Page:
Kun fought for Austria-Hungary in the First World War. He was captured as a prisoner of war and taken to Russia, where he became a Communist. Upon his release, he returned to Hungary, where the resources of a shattered government were further strained by refugees from lands lost under the Treaty of Trianon. Desiring to attempt a Communist revolution which lacking mass support could only be a coup, he communicated by telegraph with Russian Communist leader Vladimir Lenin.
On March 21, 1919, Kun and the small Communist Party made their move, establishing the second Communist government in Europe (after Russia itself). The government only lasted for 133 days. Rear Admiral Miklos Horthy, aided by anti-Communists from neighboring countries, crushed the Communists, and forced them to hand over power to a Social Democratic party.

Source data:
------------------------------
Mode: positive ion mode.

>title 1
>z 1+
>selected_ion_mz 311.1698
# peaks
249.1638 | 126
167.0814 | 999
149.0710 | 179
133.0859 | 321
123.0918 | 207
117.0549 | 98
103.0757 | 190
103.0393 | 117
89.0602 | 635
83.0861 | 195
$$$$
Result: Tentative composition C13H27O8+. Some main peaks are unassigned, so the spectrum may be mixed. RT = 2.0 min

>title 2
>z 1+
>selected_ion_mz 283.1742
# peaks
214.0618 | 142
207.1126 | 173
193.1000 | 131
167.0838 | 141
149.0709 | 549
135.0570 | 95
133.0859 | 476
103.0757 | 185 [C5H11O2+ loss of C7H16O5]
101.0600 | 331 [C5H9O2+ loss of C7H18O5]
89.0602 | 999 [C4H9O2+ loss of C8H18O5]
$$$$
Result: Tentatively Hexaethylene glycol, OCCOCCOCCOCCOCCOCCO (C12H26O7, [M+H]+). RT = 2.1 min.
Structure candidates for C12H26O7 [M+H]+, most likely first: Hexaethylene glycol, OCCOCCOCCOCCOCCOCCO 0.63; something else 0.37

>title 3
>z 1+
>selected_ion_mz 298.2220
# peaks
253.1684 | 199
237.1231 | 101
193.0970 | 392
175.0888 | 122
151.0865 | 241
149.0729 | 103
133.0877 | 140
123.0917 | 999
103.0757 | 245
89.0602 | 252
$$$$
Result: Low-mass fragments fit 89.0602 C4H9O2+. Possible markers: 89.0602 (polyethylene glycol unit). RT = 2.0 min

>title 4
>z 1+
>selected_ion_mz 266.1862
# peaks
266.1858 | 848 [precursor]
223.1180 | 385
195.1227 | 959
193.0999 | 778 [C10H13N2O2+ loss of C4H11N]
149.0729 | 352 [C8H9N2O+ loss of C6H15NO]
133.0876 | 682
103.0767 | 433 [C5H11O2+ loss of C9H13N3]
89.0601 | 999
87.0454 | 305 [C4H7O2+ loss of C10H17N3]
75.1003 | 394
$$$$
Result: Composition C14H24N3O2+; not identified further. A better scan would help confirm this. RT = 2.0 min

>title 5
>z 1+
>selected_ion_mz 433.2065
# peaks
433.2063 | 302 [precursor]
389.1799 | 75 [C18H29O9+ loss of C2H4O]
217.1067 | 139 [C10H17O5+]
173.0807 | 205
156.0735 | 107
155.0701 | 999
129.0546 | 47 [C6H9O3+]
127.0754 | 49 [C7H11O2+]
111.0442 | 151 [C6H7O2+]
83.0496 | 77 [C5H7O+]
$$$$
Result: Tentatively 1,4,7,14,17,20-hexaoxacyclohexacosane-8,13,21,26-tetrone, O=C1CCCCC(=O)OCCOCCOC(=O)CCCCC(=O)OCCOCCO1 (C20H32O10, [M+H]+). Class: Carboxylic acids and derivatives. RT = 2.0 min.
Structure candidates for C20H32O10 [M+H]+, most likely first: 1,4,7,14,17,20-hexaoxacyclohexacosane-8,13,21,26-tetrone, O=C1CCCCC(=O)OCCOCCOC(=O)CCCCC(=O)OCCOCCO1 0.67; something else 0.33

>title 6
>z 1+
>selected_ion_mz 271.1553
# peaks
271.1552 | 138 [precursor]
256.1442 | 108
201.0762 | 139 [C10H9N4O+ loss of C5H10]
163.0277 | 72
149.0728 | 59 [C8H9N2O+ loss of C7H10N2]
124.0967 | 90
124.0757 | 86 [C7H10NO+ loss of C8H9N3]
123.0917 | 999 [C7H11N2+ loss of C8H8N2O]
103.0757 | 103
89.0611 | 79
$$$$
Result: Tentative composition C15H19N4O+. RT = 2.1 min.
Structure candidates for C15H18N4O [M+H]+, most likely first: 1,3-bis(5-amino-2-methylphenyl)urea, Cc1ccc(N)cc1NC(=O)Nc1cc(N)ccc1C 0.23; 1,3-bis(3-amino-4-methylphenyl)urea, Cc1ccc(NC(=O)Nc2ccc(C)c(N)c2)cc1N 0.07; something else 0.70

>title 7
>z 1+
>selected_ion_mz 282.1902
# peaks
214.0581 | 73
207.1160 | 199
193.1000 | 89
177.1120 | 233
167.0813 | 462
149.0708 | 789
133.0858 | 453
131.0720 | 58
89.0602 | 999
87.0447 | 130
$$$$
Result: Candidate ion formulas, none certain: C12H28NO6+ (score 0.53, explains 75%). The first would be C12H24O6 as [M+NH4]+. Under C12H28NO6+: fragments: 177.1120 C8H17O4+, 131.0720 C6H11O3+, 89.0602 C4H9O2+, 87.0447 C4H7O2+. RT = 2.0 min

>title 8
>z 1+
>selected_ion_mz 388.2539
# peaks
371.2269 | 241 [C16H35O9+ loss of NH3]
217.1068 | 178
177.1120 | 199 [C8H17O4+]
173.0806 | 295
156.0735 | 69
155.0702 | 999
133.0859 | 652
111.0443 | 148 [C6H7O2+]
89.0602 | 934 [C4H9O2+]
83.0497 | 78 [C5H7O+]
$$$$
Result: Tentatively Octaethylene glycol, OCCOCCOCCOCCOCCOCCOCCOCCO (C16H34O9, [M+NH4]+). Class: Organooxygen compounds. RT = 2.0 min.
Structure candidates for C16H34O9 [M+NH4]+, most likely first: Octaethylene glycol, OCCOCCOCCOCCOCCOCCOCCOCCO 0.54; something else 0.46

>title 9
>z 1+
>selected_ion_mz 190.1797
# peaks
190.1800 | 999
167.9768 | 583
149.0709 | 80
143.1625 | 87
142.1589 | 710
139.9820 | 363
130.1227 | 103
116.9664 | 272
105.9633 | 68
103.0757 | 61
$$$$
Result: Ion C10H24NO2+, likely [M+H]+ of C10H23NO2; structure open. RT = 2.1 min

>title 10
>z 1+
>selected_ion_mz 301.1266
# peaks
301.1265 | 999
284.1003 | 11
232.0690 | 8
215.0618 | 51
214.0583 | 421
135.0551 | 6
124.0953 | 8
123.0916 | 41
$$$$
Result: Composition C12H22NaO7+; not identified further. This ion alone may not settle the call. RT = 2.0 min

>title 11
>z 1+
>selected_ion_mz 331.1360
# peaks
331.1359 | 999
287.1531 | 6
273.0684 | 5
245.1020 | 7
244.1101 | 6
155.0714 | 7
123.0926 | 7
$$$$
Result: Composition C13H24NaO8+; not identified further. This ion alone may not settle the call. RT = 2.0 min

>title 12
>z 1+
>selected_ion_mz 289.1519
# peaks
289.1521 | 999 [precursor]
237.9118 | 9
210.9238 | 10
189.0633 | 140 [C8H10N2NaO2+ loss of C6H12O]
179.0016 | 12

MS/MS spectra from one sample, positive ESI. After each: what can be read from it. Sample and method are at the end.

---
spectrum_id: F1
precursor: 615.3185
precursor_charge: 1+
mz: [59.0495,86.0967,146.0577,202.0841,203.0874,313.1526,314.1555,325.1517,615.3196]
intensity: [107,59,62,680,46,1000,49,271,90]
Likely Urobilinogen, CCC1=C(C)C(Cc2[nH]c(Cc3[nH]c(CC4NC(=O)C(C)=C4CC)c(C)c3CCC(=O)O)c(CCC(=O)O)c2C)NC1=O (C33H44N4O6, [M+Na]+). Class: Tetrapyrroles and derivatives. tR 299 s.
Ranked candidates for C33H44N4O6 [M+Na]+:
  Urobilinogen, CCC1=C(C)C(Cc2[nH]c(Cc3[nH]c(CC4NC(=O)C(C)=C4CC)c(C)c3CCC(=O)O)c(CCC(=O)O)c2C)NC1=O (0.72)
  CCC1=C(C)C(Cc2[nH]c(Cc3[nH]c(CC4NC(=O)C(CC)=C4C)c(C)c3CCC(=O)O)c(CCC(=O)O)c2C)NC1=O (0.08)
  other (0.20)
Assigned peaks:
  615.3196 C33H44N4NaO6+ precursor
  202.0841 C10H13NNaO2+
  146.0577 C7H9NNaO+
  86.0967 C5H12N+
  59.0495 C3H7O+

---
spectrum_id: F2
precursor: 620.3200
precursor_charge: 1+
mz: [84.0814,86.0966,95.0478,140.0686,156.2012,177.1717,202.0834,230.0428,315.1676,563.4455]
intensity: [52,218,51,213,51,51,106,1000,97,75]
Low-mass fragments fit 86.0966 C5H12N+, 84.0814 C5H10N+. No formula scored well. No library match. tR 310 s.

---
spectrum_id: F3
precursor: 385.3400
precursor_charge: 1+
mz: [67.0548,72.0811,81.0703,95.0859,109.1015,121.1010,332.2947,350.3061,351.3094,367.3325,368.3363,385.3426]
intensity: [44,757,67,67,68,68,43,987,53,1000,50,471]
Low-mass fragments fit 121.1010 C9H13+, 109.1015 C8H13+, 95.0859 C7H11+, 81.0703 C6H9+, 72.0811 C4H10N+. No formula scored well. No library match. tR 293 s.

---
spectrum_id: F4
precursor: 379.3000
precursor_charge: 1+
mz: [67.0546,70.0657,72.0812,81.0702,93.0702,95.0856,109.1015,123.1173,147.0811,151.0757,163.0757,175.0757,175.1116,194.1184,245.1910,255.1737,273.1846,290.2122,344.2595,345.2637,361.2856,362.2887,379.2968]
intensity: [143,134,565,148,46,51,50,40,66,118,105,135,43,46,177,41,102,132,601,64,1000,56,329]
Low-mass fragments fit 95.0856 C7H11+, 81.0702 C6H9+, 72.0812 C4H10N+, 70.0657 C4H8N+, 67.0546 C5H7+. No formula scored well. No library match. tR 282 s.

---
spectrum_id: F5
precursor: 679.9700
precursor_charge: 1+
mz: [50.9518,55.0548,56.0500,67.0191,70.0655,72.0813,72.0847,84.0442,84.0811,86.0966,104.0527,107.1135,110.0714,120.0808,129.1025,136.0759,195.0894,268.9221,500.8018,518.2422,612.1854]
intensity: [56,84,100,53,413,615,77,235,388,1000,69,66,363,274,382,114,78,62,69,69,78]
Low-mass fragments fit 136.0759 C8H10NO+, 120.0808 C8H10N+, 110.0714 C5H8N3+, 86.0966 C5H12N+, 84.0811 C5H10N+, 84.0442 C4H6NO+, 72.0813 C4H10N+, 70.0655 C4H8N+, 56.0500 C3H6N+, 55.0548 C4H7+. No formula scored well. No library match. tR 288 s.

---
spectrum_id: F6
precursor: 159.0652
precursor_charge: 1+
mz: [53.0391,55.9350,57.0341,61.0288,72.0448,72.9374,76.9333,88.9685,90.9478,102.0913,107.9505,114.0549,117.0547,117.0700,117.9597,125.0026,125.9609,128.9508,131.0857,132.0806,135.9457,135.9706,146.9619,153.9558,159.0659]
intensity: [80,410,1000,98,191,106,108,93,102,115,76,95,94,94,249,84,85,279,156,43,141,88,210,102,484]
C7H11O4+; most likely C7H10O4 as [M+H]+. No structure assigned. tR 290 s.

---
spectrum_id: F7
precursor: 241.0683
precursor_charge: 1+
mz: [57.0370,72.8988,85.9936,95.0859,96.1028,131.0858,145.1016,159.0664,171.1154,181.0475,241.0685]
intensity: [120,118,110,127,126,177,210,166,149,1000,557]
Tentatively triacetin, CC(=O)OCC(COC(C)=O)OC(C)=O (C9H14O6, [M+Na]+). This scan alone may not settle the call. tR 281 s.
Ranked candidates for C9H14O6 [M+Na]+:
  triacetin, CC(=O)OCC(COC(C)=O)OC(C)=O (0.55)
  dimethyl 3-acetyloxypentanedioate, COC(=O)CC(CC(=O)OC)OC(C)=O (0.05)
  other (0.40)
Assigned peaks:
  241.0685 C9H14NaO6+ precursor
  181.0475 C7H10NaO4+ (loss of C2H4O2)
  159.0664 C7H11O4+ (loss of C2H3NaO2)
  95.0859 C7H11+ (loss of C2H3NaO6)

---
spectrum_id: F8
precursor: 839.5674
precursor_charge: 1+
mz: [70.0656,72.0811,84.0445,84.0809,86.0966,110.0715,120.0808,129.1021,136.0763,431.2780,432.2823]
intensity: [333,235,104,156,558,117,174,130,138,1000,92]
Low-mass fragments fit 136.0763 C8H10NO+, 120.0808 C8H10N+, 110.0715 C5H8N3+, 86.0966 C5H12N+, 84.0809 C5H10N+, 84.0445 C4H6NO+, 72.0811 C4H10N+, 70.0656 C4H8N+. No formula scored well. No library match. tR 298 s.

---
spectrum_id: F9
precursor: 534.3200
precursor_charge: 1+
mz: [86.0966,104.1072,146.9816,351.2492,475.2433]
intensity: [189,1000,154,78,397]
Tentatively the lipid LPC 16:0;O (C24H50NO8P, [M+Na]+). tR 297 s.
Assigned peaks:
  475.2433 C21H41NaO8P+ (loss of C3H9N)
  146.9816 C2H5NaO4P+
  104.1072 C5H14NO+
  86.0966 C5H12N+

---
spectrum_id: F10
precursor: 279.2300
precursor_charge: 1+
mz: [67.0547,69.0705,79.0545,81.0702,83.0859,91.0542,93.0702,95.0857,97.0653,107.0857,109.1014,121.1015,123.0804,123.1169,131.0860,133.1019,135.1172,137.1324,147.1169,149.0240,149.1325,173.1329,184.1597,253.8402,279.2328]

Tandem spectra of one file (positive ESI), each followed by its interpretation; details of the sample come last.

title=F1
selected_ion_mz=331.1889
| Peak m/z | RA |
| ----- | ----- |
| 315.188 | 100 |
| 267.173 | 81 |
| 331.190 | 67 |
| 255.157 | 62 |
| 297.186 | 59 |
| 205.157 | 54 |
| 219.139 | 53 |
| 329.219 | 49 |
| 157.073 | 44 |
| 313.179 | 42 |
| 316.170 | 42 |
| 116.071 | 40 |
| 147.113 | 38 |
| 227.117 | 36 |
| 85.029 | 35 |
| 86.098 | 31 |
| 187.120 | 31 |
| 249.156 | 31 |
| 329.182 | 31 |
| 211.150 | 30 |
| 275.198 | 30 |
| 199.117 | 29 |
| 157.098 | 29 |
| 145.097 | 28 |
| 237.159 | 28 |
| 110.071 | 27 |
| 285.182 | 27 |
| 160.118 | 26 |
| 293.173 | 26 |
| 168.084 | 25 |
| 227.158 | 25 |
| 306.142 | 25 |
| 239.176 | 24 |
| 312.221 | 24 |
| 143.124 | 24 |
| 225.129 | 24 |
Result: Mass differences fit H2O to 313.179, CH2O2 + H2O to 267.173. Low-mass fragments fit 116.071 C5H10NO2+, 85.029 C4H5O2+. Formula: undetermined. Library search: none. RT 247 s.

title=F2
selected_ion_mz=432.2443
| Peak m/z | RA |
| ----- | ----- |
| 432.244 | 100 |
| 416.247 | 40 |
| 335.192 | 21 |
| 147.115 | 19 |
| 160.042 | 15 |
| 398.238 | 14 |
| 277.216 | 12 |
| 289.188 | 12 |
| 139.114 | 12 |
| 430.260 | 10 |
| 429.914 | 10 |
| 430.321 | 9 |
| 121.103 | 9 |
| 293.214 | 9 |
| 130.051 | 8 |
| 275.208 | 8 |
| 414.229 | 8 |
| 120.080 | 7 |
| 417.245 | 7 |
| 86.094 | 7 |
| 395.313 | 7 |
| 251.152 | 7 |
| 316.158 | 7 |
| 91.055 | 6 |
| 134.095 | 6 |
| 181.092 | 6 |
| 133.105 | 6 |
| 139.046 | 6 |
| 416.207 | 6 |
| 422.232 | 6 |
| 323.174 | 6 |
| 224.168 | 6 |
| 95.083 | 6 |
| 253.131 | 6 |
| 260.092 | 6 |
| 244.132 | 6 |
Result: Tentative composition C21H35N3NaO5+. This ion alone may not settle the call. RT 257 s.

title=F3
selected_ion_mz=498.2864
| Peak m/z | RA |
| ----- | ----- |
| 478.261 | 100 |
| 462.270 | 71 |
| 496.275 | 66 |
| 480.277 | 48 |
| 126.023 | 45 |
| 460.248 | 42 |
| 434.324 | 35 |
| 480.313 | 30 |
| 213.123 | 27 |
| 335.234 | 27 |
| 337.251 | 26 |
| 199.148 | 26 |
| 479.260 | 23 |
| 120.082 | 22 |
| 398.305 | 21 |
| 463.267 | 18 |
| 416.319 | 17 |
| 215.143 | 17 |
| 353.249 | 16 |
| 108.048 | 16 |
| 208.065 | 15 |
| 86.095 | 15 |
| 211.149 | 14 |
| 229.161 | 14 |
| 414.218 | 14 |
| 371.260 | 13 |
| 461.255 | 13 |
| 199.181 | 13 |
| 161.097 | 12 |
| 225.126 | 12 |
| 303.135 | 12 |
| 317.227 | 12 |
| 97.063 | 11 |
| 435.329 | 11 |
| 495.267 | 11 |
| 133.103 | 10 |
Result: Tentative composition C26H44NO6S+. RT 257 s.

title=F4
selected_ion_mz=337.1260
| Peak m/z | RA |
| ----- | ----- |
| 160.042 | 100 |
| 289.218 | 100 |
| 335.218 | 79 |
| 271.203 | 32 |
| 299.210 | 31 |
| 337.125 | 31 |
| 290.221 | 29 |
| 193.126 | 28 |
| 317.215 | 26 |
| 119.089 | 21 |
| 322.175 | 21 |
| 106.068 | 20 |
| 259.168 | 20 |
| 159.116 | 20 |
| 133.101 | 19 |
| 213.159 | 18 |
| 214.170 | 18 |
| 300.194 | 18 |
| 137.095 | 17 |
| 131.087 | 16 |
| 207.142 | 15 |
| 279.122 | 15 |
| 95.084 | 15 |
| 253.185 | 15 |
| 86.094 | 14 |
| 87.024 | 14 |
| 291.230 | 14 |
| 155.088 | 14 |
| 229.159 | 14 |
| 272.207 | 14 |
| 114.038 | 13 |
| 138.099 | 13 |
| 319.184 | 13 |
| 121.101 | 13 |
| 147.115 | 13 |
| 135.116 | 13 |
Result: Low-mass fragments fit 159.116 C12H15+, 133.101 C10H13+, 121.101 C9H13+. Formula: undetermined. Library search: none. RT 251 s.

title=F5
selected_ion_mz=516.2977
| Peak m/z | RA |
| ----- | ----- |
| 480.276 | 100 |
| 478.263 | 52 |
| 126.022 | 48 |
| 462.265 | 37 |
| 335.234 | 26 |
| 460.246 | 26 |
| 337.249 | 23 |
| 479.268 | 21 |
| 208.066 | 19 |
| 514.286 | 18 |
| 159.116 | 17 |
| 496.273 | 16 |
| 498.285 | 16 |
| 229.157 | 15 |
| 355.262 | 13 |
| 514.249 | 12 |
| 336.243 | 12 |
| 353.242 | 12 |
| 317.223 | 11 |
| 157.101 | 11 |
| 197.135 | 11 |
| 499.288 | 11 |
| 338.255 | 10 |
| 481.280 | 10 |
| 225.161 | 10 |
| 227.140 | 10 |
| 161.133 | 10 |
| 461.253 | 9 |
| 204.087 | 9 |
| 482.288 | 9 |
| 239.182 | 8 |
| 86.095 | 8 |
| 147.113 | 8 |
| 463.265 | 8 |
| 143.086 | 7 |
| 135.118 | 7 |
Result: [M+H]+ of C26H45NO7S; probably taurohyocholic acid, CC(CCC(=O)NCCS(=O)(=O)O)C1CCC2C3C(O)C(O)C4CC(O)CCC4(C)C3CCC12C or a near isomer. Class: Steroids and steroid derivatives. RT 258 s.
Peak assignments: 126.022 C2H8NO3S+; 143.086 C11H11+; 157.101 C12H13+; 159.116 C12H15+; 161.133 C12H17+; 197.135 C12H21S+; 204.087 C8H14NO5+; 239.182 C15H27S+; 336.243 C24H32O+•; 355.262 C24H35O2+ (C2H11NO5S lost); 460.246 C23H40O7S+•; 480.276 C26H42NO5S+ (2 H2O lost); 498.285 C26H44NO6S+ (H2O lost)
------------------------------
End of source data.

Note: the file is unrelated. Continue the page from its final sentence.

Béla Kun then went into exile in Vienna, Austria, then also controlled by Social Democrats, and eventually made his way back to Russia. There he rejoined the Communist Party of the Soviet Union, and became a leading figure in the Communist International as an ally of Grigory Zinoviev. in this capacity he went to germany to advise the Communist Party there and sought to encourage that party to follow the theory of the offensive which he and Zinoviev supported.
He was killed in 1936, as part of Josef Stalin's purge of the Communist old guard.